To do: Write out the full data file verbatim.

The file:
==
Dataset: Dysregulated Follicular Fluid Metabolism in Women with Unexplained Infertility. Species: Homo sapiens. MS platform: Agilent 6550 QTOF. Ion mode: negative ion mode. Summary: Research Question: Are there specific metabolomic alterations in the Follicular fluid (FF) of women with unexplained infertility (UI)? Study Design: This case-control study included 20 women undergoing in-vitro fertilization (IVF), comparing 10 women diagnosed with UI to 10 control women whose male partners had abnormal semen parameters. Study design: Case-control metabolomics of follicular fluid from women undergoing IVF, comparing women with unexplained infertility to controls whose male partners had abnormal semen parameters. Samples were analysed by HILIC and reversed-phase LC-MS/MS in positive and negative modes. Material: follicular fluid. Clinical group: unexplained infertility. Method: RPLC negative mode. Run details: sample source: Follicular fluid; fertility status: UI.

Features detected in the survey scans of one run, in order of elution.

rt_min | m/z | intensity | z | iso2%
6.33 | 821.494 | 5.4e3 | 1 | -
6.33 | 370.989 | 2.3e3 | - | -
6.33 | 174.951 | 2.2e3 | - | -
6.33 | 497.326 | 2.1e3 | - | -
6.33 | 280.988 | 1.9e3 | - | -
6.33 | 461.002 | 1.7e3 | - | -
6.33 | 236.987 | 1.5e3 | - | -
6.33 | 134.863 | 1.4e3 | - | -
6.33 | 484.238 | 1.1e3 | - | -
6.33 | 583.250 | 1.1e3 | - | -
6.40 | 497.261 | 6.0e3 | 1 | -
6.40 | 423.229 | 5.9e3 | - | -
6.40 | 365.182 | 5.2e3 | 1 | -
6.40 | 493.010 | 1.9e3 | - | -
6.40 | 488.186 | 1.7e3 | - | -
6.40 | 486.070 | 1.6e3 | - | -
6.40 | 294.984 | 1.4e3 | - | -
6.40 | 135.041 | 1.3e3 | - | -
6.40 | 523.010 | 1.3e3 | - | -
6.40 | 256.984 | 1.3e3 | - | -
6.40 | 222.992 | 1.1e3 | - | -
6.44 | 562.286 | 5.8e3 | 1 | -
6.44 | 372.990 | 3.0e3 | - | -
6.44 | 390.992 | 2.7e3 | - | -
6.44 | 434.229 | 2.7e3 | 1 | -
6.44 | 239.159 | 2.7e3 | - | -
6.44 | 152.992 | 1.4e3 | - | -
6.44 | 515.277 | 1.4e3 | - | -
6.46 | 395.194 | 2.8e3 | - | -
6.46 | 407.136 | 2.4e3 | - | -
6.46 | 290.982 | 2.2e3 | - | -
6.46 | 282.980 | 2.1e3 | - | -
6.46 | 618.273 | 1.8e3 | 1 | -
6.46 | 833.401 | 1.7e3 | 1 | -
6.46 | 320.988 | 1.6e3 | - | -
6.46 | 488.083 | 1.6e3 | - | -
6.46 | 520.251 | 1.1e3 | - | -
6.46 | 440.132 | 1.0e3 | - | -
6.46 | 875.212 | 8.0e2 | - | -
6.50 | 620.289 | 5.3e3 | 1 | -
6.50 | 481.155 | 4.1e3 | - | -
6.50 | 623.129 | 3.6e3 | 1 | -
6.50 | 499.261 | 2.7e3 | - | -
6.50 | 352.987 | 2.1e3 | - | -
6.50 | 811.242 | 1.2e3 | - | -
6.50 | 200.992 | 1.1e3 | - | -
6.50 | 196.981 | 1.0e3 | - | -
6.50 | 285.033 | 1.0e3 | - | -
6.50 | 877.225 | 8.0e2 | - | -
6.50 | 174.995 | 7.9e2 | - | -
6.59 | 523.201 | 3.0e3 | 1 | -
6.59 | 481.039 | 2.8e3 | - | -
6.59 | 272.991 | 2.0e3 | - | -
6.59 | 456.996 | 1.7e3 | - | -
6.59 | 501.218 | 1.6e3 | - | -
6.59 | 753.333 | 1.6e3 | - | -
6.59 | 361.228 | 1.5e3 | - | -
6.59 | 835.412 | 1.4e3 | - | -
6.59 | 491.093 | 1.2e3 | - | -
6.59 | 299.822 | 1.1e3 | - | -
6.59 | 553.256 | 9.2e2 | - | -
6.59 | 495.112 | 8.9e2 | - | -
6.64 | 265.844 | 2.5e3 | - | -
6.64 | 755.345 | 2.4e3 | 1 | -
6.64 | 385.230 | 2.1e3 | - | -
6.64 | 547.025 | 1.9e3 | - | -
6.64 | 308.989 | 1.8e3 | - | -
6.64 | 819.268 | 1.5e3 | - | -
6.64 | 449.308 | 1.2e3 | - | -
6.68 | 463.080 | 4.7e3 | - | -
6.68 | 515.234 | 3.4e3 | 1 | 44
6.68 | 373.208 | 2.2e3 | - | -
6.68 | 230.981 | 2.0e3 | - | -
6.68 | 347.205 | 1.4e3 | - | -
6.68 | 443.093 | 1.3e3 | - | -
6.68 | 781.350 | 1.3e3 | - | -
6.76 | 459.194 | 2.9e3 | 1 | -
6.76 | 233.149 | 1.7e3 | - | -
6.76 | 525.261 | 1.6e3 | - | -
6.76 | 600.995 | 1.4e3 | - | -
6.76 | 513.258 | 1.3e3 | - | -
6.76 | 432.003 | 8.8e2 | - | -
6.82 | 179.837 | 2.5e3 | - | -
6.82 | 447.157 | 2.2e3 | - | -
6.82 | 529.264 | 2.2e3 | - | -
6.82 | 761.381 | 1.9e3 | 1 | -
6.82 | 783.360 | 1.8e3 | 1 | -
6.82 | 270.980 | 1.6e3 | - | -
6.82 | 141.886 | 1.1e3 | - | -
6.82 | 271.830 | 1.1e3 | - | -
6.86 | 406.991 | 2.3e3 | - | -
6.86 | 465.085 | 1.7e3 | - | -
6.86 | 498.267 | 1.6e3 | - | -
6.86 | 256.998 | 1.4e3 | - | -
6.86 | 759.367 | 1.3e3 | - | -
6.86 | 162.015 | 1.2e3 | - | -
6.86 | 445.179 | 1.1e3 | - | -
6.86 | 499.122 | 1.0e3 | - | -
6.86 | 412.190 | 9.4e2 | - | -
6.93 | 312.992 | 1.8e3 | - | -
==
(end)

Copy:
Dataset: Dysregulated Follicular Fluid Metabolism in Women with Unexplained Infertility. Species: Homo sapiens. MS platform: Agilent 6550 QTOF. Ion mode: negative ion mode. Summary: Research Question: Are there specific metabolomic alterations in the Follicular fluid (FF) of women with unexplained infertility (UI)? Study Design: This case-control study included 20 women undergoing in-vitro fertilization (IVF), comparing 10 women diagnosed with UI to 10 control women whose male partners had abnormal semen parameters. Study design: Case-control metabolomics of follicular fluid from women undergoing IVF, comparing women with unexplained infertility to controls whose male partners had abnormal semen parameters. Samples were analysed by HILIC and reversed-phase LC-MS/MS in positive and negative modes. Material: follicular fluid. Clinical group: unexplained infertility. Method: RPLC negative mode. Run details: sample source: Follicular fluid; fertility status: UI.

Features detected in the survey scans of one run, in order of elution.

rt_min | m/z | intensity | z | iso2%
6.33 | 821.494 | 5.4e3 | 1 | -
6.33 | 370.989 | 2.3e3 | - | -
6.33 | 174.951 | 2.2e3 | - | -
6.33 | 497.326 | 2.1e3 | - | -
6.33 | 280.988 | 1.9e3 | - | -
6.33 | 461.002 | 1.7e3 | - | -
6.33 | 236.987 | 1.5e3 | - | -
6.33 | 134.863 | 1.4e3 | - | -
6.33 | 484.238 | 1.1e3 | - | -
6.33 | 583.250 | 1.1e3 | - | -
6.40 | 497.261 | 6.0e3 | 1 | -
6.40 | 423.229 | 5.9e3 | - | -
6.40 | 365.182 | 5.2e3 | 1 | -
6.40 | 493.010 | 1.9e3 | - | -
6.40 | 488.186 | 1.7e3 | - | -
6.40 | 486.070 | 1.6e3 | - | -
6.40 | 294.984 | 1.4e3 | - | -
6.40 | 135.041 | 1.3e3 | - | -
6.40 | 523.010 | 1.3e3 | - | -
6.40 | 256.984 | 1.3e3 | - | -
6.40 | 222.992 | 1.1e3 | - | -
6.44 | 562.286 | 5.8e3 | 1 | -
6.44 | 372.990 | 3.0e3 | - | -
6.44 | 390.992 | 2.7e3 | - | -
6.44 | 434.229 | 2.7e3 | 1 | -
6.44 | 239.159 | 2.7e3 | - | -
6.44 | 152.992 | 1.4e3 | - | -
6.44 | 515.277 | 1.4e3 | - | -
6.46 | 395.194 | 2.8e3 | - | -
6.46 | 407.136 | 2.4e3 | - | -
6.46 | 290.982 | 2.2e3 | - | -
6.46 | 282.980 | 2.1e3 | - | -
6.46 | 618.273 | 1.8e3 | 1 | -
6.46 | 833.401 | 1.7e3 | 1 | -
6.46 | 320.988 | 1.6e3 | - | -
6.46 | 488.083 | 1.6e3 | - | -
6.46 | 520.251 | 1.1e3 | - | -
6.46 | 440.132 | 1.0e3 | - | -
6.46 | 875.212 | 8.0e2 | - | -
6.50 | 620.289 | 5.3e3 | 1 | -
6.50 | 481.155 | 4.1e3 | - | -
6.50 | 623.129 | 3.6e3 | 1 | -
6.50 | 499.261 | 2.7e3 | - | -
6.50 | 352.987 | 2.1e3 | - | -
6.50 | 811.242 | 1.2e3 | - | -
6.50 | 200.992 | 1.1e3 | - | -
6.50 | 196.981 | 1.0e3 | - | -
6.50 | 285.033 | 1.0e3 | - | -
6.50 | 877.225 | 8.0e2 | - | -
6.50 | 174.995 | 7.9e2 | - | -
6.59 | 523.201 | 3.0e3 | 1 | -
6.59 | 481.039 | 2.8e3 | - | -
6.59 | 272.991 | 2.0e3 | - | -
6.59 | 456.996 | 1.7e3 | - | -
6.59 | 501.218 | 1.6e3 | - | -
6.59 | 753.333 | 1.6e3 | - | -
6.59 | 361.228 | 1.5e3 | - | -
6.59 | 835.412 | 1.4e3 | - | -
6.59 | 491.093 | 1.2e3 | - | -
6.59 | 299.822 | 1.1e3 | - | -
6.59 | 553.256 | 9.2e2 | - | -
6.59 | 495.112 | 8.9e2 | - | -
6.64 | 265.844 | 2.5e3 | - | -
6.64 | 755.345 | 2.4e3 | 1 | -
6.64 | 385.230 | 2.1e3 | - | -
6.64 | 547.025 | 1.9e3 | - | -
6.64 | 308.989 | 1.8e3 | - | -
6.64 | 819.268 | 1.5e3 | - | -
6.64 | 449.308 | 1.2e3 | - | -
6.68 | 463.080 | 4.7e3 | - | -
6.68 | 515.234 | 3.4e3 | 1 | 44
6.68 | 373.208 | 2.2e3 | - | -
6.68 | 230.981 | 2.0e3 | - | -
6.68 | 347.205 | 1.4e3 | - | -
6.68 | 443.093 | 1.3e3 | - | -
6.68 | 781.350 | 1.3e3 | - | -
6.76 | 459.194 | 2.9e3 | 1 | -
6.76 | 233.149 | 1.7e3 | - | -
6.76 | 525.261 | 1.6e3 | - | -
6.76 | 600.995 | 1.4e3 | - | -
6.76 | 513.258 | 1.3e3 | - | -
6.76 | 432.003 | 8.8e2 | - | -
6.82 | 179.837 | 2.5e3 | - | -
6.82 | 447.157 | 2.2e3 | - | -
6.82 | 529.264 | 2.2e3 | - | -
6.82 | 761.381 | 1.9e3 | 1 | -
6.82 | 783.360 | 1.8e3 | 1 | -
6.82 | 270.980 | 1.6e3 | - | -
6.82 | 141.886 | 1.1e3 | - | -
6.82 | 271.830 | 1.1e3 | - | -
6.86 | 406.991 | 2.3e3 | - | -
6.86 | 465.085 | 1.7e3 | - | -
6.86 | 498.267 | 1.6e3 | - | -
6.86 | 256.998 | 1.4e3 | - | -
6.86 | 759.367 | 1.3e3 | - | -
6.86 | 162.015 | 1.2e3 | - | -
6.86 | 445.179 | 1.1e3 | - | -
6.86 | 499.122 | 1.0e3 | - | -
6.86 | 412.190 | 9.4e2 | - | -
6.93 | 312.992 | 1.8e3 | - | -